COMP 121-401: UNIX Programming

Files and File Systems
Andrew Nashel

nashel@cs.unc.edu Department of Computer Science January 12, 2004

The UNIVERSITY of NORTH CAROLINA at CHAPEL HILL

Course topics
• What is UNIX? • Using UNIX systems • Programming in UNIX • Files and file systems • Shells and I/O • Editors and Printing • System tools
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Course topics
• Files and file systems
♦File system structure ♦Navigating, creating and deleting… ♦Unix permissions ♦AFS ♦Example: Creating a web page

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Unix filesystem structure
The filesystem is a heirarchical structure resembling a tree, anchored at the root (“/”):
/

bin

usr

etc

users

lib

bin

local

games include

lib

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Unix filesystem structure
Every item in the filesystem is a file or directory (or a link). Directories can contain file and other directories (children). Each directory may have only one parent.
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Unix filesystem structure
To describe an object in the file system you specify a path. Paths are either absolute, refering to the root: /usr/local/bin/howto Or they are relative to the current directory: ../stuff/morestuff/afile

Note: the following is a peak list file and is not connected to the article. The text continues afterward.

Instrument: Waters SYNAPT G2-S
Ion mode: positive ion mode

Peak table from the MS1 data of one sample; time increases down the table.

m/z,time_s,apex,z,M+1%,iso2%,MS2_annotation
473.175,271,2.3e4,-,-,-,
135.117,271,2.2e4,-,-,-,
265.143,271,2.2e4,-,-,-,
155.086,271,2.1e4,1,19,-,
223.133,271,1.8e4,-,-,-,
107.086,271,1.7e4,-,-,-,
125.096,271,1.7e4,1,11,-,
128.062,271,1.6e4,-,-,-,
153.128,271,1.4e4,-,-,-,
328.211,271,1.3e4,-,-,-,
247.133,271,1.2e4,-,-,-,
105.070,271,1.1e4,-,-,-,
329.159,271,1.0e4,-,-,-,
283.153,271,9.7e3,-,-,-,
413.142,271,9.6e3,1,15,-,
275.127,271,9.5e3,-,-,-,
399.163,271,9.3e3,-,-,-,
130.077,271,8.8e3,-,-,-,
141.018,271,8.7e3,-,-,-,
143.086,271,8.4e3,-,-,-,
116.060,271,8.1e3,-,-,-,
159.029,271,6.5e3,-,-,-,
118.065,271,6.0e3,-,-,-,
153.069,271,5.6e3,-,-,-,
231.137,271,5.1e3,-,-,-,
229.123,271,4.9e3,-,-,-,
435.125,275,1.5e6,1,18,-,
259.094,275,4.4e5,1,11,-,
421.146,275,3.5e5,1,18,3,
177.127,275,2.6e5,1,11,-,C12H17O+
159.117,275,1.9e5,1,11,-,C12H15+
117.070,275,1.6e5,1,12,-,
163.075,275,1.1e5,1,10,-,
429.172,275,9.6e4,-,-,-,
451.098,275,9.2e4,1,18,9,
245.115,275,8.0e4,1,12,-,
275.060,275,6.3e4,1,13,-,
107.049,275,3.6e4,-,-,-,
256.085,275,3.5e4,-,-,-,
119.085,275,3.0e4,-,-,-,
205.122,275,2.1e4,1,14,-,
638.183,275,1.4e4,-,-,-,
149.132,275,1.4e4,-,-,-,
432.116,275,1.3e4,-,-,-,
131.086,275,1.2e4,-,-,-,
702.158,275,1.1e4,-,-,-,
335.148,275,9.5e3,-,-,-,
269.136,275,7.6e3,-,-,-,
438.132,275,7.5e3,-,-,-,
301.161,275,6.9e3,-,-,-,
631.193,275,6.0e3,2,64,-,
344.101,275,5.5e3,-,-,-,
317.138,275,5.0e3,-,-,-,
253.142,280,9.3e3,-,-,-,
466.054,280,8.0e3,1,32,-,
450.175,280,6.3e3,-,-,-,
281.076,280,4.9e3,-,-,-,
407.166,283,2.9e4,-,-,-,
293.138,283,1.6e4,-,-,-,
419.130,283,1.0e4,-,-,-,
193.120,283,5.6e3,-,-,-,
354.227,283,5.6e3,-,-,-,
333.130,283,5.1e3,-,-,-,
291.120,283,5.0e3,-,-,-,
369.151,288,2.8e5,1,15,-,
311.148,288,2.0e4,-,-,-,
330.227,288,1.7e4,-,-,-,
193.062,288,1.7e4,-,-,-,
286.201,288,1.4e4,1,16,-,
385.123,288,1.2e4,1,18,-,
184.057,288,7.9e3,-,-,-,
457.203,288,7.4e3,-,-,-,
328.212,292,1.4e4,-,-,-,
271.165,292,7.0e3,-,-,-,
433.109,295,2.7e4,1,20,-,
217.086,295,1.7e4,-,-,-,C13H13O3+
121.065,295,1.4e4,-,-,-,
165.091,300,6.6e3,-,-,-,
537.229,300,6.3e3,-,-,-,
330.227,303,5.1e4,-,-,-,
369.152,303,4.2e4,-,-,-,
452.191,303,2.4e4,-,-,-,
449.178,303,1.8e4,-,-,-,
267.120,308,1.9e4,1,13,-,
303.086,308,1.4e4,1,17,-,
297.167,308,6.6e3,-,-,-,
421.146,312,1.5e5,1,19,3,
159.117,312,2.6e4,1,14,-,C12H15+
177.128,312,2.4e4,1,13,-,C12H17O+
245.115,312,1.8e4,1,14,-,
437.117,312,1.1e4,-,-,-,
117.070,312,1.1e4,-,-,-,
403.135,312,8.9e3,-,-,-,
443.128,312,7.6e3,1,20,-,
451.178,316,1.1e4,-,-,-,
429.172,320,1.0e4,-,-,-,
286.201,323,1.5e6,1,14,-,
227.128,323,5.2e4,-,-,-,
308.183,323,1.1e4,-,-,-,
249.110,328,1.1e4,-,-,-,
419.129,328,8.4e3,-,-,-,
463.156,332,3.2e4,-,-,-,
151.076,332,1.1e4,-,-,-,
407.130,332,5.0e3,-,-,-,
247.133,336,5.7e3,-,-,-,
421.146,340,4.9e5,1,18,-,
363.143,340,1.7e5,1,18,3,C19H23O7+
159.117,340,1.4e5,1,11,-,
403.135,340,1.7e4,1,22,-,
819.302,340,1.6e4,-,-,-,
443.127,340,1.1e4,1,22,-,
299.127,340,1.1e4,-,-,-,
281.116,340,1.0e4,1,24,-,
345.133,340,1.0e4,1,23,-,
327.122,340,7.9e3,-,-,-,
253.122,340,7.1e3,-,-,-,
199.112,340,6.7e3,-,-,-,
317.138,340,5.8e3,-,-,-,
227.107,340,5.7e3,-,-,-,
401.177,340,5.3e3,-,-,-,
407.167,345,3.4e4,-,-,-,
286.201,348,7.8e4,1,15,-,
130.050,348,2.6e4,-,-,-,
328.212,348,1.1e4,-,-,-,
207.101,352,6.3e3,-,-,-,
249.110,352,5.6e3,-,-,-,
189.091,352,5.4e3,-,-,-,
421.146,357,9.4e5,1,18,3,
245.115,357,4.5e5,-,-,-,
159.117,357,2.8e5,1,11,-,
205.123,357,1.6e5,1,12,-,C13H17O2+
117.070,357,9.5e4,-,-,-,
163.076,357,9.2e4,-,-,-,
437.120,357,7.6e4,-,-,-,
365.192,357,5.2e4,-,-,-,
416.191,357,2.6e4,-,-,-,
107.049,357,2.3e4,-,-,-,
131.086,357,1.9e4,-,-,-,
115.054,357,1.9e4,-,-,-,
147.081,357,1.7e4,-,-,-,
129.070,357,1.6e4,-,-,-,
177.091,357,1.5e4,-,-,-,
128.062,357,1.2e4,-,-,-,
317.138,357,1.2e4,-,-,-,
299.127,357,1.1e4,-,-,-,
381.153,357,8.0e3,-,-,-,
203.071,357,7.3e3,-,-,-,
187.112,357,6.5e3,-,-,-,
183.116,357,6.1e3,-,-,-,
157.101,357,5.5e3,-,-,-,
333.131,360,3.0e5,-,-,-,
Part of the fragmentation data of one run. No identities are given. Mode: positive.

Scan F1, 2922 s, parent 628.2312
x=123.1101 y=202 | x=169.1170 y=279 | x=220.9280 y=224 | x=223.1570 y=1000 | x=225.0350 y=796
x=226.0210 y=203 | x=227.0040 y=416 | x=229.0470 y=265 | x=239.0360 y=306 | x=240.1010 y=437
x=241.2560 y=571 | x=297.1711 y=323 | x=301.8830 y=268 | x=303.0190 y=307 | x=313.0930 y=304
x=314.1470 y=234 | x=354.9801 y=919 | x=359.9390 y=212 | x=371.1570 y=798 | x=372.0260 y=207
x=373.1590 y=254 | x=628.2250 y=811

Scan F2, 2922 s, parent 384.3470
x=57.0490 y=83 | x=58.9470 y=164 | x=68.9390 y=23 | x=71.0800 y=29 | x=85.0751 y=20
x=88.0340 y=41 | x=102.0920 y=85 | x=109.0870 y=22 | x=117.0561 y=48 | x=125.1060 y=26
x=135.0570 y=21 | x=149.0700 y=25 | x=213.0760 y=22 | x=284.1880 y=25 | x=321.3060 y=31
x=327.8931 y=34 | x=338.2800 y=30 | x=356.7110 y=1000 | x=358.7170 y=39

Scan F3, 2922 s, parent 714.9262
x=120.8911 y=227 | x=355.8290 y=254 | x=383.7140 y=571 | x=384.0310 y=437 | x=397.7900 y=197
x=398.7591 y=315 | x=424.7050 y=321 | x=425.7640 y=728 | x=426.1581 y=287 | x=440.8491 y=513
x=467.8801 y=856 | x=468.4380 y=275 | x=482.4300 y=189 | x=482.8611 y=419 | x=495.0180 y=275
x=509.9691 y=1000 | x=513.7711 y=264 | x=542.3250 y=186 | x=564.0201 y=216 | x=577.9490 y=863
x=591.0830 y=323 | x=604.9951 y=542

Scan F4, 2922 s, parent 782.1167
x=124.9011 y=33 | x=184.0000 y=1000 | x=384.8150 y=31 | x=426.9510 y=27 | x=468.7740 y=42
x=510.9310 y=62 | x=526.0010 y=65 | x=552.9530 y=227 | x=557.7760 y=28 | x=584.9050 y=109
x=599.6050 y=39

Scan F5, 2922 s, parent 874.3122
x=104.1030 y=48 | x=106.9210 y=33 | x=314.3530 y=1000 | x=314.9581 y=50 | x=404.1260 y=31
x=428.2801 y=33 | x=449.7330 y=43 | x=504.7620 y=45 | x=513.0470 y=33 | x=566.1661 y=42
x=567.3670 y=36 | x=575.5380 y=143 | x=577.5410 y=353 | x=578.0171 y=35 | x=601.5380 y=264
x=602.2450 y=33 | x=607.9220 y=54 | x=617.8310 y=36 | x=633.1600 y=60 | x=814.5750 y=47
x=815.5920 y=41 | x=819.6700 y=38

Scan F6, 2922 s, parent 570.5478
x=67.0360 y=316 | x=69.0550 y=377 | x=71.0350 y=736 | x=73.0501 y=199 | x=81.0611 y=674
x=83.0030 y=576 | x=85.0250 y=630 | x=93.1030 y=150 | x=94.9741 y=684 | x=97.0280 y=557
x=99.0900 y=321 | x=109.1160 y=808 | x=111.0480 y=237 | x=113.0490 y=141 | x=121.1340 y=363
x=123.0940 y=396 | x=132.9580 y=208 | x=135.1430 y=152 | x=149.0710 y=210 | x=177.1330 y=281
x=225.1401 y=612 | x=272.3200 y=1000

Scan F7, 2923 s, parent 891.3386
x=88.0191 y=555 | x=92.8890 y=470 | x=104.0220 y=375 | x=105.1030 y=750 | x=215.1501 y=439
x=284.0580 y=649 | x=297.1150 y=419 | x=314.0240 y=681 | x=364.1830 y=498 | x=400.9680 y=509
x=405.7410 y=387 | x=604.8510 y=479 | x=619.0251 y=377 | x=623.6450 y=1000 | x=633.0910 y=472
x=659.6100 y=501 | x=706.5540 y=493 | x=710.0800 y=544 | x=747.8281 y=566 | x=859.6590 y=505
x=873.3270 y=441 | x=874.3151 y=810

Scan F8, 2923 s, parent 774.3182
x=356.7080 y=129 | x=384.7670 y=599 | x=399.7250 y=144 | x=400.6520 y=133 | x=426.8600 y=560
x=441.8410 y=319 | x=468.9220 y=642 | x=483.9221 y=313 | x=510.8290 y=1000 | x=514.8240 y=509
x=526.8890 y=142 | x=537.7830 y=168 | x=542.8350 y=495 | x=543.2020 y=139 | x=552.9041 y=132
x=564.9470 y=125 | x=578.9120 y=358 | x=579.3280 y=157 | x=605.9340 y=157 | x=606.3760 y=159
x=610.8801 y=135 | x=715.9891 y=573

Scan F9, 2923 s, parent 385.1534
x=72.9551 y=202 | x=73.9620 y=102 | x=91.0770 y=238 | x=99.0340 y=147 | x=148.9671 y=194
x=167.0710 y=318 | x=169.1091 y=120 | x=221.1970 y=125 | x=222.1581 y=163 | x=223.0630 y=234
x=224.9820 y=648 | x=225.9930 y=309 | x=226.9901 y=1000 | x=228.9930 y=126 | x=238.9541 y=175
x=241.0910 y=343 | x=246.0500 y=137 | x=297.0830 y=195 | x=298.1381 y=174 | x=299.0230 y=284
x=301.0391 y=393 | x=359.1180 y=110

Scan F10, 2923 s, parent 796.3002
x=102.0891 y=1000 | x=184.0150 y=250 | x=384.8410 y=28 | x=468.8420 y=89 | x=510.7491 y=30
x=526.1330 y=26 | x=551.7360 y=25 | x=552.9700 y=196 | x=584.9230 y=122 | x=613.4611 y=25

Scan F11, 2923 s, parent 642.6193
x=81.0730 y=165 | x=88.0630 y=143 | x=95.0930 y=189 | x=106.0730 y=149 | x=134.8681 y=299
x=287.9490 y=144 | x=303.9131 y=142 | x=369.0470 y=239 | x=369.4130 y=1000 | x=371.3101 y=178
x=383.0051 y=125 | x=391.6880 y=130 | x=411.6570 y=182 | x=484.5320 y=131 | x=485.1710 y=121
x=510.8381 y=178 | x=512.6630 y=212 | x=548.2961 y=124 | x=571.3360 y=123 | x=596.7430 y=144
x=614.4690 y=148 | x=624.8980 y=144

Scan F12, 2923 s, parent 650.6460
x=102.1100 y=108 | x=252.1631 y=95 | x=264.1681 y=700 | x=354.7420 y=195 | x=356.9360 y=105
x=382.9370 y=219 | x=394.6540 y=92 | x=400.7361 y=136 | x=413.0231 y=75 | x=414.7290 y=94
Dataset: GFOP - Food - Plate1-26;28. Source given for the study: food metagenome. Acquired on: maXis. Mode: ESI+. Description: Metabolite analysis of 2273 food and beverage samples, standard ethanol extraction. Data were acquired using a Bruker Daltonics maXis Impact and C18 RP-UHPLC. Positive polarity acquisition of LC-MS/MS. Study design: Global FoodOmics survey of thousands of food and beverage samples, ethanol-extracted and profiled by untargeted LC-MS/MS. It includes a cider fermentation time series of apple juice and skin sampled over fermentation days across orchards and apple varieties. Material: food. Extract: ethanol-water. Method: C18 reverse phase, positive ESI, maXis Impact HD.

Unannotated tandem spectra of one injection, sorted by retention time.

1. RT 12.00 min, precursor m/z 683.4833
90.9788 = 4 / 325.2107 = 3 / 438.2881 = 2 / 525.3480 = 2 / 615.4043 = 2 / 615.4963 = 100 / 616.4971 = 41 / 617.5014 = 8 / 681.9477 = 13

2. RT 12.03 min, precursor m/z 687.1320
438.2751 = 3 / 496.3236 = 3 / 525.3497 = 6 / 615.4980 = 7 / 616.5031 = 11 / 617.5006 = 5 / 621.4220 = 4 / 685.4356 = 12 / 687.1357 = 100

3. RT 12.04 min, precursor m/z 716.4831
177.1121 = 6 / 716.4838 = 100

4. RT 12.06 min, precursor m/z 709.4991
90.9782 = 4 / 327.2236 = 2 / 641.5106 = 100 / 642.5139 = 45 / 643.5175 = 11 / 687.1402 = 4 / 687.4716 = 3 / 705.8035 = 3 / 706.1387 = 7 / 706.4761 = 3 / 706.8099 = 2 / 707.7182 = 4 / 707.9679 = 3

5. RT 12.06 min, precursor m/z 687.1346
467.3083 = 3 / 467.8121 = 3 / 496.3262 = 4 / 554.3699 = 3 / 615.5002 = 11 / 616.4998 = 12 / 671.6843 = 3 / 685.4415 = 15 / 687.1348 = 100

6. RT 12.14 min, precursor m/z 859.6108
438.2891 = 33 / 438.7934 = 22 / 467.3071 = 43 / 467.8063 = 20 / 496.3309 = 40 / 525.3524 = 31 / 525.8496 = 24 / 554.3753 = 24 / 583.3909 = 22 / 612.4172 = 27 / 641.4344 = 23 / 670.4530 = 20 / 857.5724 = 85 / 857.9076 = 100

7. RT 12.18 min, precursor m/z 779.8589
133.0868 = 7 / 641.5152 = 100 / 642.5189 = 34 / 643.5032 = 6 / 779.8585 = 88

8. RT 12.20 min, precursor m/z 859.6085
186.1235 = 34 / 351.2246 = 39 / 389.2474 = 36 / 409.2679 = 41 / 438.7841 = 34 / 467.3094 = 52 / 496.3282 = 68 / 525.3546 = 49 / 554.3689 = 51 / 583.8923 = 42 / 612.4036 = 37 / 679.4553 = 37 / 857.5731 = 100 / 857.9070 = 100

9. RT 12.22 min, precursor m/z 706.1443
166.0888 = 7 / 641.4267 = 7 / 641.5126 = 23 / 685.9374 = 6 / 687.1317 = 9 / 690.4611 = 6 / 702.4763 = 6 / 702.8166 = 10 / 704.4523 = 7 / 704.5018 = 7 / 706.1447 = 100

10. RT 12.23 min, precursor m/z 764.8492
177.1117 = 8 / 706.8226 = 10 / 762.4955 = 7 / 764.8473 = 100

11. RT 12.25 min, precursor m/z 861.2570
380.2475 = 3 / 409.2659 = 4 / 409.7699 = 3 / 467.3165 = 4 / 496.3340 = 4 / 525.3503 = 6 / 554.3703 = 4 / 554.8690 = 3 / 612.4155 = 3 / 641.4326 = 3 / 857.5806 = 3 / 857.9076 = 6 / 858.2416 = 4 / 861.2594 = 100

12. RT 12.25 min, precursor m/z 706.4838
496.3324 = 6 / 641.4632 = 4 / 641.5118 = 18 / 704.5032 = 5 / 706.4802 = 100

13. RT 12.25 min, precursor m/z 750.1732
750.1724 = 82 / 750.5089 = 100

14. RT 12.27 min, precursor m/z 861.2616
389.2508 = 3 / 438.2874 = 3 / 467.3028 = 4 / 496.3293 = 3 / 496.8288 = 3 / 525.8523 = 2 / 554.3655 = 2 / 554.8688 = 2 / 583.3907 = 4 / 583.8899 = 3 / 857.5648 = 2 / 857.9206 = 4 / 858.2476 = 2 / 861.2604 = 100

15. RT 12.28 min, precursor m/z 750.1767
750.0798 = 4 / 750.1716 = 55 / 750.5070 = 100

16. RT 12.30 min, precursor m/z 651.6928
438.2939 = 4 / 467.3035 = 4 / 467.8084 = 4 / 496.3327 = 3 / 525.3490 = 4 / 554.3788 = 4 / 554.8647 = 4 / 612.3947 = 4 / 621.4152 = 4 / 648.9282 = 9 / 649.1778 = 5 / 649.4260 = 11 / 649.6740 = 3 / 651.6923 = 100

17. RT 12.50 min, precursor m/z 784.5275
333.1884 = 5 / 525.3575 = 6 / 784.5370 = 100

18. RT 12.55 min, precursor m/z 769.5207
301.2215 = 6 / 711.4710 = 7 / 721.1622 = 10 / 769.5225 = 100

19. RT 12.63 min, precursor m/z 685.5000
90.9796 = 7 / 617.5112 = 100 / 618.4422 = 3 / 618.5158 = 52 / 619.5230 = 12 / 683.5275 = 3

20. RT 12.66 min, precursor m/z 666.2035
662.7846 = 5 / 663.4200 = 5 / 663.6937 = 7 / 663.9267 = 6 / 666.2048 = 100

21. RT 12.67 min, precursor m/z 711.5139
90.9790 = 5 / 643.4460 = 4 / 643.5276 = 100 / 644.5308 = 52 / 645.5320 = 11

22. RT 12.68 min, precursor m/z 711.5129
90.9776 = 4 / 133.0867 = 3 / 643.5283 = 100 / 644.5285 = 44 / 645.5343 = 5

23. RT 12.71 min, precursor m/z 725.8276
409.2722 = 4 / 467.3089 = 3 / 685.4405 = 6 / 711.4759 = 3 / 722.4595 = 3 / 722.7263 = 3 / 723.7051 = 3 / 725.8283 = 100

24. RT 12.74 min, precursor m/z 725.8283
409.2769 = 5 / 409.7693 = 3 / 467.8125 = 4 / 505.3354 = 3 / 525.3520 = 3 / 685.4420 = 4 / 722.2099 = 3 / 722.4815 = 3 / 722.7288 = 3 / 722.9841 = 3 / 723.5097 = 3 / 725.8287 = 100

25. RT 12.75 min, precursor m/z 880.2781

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Navigating…
cd <dir> cd .. pwd ls ls -l ls -a ls -al change to <dir> change to parent dir print current directory list directory contents long listing list all files long listing, all files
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Creating and deleting…
cp directory mv directory mkdir rmdir rm rm -r copy file or move file or create delete delete delete a directory a directory a file recursively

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Unix permissions
Each file and directory has permissions that support access control. Permissions are defined as: read (‘r’) – view contents write (‘w’) – change contents execute (‘x’) – run the file or change to the directory Permissions are defined in three sets, for the owner, group, and all others. Directories must The UNIVERSITY of be executable to be accessed. NORTH CAROLINA at CHAPEL HILL

Viewing permissions
$ ls –l /etc/passwd -rw-r--r-1 root $ ls –l /bin/ls -rwxr-xr-x 1 root root root 1369 Apr 30 46888 Jan 19 2003 /etc/passwd 2003 /bin/ls*

owner group

size creation date

permissions 1st character: type, ‘-’ for file, ‘d’ directory, ‘s’ special, ‘l’ link Next three are read, write, execute for owner Then, next three for group, and next three for all others.

Character means permission granted, ‘-’ means denied.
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Examples – Files
-rw------Only owner can read and write -rwxrwxrwx Everyone can read, write and execute (and delete) (not very common!) -rw-r--r-Everyone can read, but only owner can write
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Examples – Directories